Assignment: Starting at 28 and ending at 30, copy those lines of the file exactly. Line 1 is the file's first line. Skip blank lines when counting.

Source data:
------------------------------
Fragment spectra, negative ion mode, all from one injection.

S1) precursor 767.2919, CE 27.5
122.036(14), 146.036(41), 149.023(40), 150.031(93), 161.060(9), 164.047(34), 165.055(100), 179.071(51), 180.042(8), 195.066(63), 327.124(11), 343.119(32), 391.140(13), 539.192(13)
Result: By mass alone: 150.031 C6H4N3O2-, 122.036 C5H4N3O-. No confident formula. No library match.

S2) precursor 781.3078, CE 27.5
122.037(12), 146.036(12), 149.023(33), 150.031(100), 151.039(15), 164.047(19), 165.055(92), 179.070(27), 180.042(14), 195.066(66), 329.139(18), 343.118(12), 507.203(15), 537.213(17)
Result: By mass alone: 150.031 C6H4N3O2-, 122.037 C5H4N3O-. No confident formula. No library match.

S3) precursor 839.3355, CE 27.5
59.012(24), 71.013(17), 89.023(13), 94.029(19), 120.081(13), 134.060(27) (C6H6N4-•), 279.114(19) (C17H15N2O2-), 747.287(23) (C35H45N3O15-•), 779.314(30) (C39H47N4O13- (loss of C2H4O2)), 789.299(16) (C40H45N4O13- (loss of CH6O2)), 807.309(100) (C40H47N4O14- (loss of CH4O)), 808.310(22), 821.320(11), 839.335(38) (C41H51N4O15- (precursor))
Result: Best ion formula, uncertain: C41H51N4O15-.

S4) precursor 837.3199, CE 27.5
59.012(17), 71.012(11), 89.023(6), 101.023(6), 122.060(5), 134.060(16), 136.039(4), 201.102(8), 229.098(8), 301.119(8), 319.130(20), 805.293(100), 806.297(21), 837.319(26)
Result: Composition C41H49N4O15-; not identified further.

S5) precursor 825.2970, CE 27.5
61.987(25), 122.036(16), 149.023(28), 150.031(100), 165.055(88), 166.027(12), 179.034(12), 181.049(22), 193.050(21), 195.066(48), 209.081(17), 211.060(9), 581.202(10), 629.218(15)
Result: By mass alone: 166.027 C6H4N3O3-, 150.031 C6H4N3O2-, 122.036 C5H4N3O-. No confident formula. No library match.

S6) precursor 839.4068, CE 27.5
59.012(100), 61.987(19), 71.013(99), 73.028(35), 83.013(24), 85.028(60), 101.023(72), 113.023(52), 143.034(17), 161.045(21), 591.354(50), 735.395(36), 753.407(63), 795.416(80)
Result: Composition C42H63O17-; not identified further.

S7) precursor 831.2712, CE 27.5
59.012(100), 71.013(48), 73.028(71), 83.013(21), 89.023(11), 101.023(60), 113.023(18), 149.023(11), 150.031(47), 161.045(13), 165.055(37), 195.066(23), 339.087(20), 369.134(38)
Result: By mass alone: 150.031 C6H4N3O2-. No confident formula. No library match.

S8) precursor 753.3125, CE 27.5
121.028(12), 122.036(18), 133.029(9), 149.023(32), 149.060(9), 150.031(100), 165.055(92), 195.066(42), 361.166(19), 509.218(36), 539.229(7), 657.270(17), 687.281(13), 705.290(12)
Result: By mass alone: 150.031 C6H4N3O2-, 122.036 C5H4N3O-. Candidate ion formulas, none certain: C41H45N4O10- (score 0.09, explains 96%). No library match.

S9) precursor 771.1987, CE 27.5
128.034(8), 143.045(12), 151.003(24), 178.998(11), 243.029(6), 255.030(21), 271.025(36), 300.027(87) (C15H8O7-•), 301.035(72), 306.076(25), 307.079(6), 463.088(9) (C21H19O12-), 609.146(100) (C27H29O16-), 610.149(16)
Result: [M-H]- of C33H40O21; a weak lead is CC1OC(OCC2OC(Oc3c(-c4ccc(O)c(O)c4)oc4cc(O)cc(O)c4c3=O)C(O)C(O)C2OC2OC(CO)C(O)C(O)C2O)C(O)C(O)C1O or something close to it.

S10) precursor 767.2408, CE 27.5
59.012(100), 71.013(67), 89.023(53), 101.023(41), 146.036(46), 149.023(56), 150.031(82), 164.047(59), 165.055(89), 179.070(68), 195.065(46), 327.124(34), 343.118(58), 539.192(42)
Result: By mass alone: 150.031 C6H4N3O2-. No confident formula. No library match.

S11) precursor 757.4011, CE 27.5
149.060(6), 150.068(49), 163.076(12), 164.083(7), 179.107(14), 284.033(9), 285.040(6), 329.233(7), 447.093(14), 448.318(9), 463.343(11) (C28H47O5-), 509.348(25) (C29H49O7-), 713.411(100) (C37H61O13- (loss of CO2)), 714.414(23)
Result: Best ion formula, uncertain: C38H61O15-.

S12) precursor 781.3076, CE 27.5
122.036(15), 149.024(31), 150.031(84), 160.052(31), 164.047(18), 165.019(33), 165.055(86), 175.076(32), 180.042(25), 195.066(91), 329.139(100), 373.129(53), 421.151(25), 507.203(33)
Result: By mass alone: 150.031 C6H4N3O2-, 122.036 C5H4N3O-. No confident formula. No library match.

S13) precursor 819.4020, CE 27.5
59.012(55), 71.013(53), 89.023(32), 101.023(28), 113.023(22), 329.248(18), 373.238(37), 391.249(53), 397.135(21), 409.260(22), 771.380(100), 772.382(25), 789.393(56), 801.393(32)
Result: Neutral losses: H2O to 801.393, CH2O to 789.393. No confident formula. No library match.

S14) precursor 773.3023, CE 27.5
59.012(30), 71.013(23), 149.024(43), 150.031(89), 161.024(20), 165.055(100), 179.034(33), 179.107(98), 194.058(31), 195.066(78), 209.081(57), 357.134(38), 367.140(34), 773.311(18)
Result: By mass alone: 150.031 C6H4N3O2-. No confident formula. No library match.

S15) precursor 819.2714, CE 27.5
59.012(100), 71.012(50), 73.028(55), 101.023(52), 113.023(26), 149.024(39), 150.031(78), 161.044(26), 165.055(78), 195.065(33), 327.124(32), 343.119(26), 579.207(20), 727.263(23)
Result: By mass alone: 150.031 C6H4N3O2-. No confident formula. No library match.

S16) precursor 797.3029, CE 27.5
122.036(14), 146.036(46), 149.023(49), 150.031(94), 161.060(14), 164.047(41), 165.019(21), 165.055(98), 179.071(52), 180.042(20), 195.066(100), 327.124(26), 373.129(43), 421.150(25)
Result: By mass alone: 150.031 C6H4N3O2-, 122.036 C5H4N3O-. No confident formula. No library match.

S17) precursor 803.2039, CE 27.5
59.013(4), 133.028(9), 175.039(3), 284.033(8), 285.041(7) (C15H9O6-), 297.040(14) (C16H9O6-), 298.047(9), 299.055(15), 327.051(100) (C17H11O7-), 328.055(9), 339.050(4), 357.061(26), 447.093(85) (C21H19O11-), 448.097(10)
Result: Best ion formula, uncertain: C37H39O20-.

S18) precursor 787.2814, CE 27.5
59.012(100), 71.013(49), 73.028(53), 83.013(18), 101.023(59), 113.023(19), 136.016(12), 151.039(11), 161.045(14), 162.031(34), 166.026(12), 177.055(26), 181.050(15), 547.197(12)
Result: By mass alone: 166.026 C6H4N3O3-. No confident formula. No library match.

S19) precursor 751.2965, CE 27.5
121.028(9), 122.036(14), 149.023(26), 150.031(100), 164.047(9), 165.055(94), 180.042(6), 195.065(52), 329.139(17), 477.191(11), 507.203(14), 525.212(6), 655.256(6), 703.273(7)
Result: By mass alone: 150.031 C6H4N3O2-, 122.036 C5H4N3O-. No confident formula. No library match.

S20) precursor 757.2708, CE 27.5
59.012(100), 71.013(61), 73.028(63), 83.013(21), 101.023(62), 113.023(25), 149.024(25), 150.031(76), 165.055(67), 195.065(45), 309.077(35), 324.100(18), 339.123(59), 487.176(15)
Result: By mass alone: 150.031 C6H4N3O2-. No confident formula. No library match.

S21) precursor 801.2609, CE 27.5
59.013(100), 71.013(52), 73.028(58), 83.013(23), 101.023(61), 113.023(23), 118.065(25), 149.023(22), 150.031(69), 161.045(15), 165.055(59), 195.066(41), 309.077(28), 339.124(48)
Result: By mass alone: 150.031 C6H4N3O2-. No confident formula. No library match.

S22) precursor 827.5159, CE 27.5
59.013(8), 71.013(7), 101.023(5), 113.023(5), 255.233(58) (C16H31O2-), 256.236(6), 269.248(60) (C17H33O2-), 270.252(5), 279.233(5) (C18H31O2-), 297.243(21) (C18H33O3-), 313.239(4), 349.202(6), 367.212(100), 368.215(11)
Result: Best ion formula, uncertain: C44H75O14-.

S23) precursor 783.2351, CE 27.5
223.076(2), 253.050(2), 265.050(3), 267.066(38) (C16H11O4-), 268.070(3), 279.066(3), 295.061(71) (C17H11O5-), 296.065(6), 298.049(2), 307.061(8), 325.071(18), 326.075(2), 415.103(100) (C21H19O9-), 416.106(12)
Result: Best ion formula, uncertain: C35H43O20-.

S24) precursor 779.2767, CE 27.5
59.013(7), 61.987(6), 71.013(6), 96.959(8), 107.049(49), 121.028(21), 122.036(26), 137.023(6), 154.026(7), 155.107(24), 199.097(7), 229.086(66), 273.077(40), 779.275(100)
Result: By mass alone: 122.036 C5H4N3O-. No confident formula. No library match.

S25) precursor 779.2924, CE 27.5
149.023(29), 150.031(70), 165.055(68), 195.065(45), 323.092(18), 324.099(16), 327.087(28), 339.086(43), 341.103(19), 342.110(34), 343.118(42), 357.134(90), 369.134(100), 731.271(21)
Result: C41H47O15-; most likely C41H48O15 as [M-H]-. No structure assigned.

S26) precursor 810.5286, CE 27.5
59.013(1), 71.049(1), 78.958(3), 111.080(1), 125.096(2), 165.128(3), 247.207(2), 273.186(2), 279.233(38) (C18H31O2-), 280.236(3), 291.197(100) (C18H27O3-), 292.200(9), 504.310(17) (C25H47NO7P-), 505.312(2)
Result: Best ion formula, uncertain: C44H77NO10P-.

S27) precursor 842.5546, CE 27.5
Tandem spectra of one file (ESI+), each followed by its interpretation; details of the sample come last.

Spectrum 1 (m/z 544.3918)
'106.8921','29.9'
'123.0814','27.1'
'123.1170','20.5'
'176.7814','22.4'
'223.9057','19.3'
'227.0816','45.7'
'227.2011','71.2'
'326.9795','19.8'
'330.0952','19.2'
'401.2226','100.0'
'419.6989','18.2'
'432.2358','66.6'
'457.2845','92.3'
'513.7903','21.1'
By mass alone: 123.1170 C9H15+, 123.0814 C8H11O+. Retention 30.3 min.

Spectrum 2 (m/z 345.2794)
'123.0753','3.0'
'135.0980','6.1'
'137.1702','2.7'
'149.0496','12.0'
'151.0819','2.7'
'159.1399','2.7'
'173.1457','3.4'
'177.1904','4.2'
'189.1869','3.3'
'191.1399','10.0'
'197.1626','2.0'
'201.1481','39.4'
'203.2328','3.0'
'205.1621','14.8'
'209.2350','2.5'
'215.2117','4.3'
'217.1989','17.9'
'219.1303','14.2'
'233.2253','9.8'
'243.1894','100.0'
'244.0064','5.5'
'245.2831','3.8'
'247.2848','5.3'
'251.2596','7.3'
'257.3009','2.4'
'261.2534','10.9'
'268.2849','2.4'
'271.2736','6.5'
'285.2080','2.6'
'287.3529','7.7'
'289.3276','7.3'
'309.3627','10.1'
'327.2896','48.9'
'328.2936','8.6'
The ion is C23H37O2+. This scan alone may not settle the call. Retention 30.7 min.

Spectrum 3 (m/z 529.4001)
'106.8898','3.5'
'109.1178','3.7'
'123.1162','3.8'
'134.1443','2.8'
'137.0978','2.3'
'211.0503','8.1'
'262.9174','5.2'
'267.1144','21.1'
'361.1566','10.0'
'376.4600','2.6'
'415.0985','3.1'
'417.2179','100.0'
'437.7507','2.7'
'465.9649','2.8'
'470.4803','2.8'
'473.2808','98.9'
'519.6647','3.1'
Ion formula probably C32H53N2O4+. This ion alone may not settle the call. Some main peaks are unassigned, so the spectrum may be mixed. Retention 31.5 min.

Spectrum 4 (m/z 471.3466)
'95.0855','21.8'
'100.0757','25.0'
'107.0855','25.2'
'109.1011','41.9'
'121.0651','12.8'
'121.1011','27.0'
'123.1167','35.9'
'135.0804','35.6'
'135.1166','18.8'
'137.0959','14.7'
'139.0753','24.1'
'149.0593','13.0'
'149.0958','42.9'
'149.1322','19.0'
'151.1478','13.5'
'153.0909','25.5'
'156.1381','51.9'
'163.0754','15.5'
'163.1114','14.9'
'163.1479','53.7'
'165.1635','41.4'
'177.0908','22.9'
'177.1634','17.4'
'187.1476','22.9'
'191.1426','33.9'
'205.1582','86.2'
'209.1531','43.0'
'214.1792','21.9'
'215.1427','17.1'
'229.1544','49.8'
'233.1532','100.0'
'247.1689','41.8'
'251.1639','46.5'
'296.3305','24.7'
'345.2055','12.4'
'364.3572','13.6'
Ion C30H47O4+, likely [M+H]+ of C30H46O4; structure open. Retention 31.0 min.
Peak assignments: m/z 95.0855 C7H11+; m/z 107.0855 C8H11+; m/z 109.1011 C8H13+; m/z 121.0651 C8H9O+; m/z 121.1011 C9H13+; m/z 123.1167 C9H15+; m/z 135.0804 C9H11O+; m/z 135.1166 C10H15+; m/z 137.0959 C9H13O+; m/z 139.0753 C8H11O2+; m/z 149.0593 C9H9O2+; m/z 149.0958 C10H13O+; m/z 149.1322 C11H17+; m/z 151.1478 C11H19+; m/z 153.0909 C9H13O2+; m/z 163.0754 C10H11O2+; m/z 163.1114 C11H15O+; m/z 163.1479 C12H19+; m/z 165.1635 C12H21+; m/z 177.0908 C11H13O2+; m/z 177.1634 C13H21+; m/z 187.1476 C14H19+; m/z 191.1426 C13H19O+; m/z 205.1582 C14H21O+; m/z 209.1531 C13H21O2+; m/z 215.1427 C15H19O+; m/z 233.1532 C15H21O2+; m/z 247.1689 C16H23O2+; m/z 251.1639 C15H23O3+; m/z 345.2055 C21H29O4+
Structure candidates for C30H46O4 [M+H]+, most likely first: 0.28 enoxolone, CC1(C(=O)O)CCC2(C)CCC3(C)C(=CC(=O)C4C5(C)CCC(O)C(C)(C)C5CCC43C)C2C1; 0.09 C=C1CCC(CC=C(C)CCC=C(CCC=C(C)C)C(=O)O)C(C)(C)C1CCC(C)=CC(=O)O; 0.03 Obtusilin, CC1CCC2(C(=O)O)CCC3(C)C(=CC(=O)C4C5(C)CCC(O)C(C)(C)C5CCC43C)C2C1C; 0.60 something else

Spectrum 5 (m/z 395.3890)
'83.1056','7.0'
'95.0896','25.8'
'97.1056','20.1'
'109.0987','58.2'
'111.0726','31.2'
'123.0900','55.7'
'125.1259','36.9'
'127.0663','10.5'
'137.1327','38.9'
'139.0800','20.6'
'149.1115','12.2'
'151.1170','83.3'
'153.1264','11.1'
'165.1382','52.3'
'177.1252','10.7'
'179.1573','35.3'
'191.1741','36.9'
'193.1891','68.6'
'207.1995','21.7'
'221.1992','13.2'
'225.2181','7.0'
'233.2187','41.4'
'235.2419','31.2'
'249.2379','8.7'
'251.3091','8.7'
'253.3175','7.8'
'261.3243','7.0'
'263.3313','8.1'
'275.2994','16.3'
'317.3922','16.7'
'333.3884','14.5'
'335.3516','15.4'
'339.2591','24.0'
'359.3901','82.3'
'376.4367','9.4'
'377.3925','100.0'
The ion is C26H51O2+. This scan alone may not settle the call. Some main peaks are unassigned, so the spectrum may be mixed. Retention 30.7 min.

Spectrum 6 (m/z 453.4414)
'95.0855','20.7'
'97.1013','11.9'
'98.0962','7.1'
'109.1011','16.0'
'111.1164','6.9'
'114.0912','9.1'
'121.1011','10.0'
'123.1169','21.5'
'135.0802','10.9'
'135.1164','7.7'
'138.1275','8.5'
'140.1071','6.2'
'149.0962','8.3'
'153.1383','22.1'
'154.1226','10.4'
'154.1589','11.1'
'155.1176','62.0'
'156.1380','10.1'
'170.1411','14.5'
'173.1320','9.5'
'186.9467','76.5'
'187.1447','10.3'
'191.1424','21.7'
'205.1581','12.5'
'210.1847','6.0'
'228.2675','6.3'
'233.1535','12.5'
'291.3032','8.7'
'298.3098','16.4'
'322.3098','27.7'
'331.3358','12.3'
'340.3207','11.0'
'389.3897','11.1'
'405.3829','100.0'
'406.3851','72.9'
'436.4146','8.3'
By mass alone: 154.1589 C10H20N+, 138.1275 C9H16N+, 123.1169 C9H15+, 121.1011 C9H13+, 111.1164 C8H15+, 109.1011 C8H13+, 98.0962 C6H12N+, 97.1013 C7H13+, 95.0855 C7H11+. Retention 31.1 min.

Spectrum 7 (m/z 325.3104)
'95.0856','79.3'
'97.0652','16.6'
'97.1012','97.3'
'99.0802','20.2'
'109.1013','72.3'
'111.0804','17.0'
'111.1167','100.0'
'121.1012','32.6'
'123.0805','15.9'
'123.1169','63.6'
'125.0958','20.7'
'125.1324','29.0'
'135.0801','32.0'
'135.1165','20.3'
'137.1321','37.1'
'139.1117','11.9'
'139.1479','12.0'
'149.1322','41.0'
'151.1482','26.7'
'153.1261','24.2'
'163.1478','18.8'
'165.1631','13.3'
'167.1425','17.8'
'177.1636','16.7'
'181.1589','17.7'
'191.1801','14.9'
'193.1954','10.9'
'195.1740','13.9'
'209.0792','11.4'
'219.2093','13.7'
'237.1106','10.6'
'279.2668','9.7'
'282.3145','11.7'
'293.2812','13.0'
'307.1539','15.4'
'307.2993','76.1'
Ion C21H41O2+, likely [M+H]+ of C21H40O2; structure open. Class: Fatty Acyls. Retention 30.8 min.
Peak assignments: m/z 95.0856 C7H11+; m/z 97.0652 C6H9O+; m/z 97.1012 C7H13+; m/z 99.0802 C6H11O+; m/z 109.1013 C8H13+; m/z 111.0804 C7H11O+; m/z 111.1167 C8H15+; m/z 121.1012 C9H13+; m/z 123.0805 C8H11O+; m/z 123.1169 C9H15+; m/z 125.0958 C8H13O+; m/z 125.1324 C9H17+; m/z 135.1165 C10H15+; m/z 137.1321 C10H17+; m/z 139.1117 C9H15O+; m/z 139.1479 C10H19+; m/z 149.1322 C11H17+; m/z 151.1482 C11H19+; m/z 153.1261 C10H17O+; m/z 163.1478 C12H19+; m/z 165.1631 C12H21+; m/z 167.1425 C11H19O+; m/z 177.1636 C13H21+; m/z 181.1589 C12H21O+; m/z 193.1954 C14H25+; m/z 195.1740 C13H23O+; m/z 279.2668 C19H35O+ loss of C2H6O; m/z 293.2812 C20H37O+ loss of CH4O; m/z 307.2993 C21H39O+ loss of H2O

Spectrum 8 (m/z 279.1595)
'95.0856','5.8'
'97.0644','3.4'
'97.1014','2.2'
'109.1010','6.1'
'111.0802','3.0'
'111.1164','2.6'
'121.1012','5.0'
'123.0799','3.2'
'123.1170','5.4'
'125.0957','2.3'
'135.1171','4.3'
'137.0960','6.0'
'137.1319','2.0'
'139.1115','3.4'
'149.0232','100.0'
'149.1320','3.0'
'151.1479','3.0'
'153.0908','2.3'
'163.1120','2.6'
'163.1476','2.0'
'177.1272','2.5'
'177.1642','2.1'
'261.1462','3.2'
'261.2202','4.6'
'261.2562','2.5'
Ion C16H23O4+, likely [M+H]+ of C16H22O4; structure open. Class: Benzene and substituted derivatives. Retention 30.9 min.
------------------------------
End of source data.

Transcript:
Result: [M-H]- of C33H40O21; a weak lead is CC1OC(OCC2OC(Oc3c(-c4ccc(O)c(O)c4)oc4cc(O)cc(O)c4c3=O)C(O)C(O)C2OC2OC(CO)C(O)C(O)C2O)C(O)C(O)C1O or something close to it.

S10) precursor 767.2408, CE 27.5
59.012(100), 71.013(67), 89.023(53), 101.023(41), 146.036(46), 149.023(56), 150.031(82), 164.047(59), 165.055(89), 179.070(68), 195.065(46), 327.124(34), 343.118(58), 539.192(42)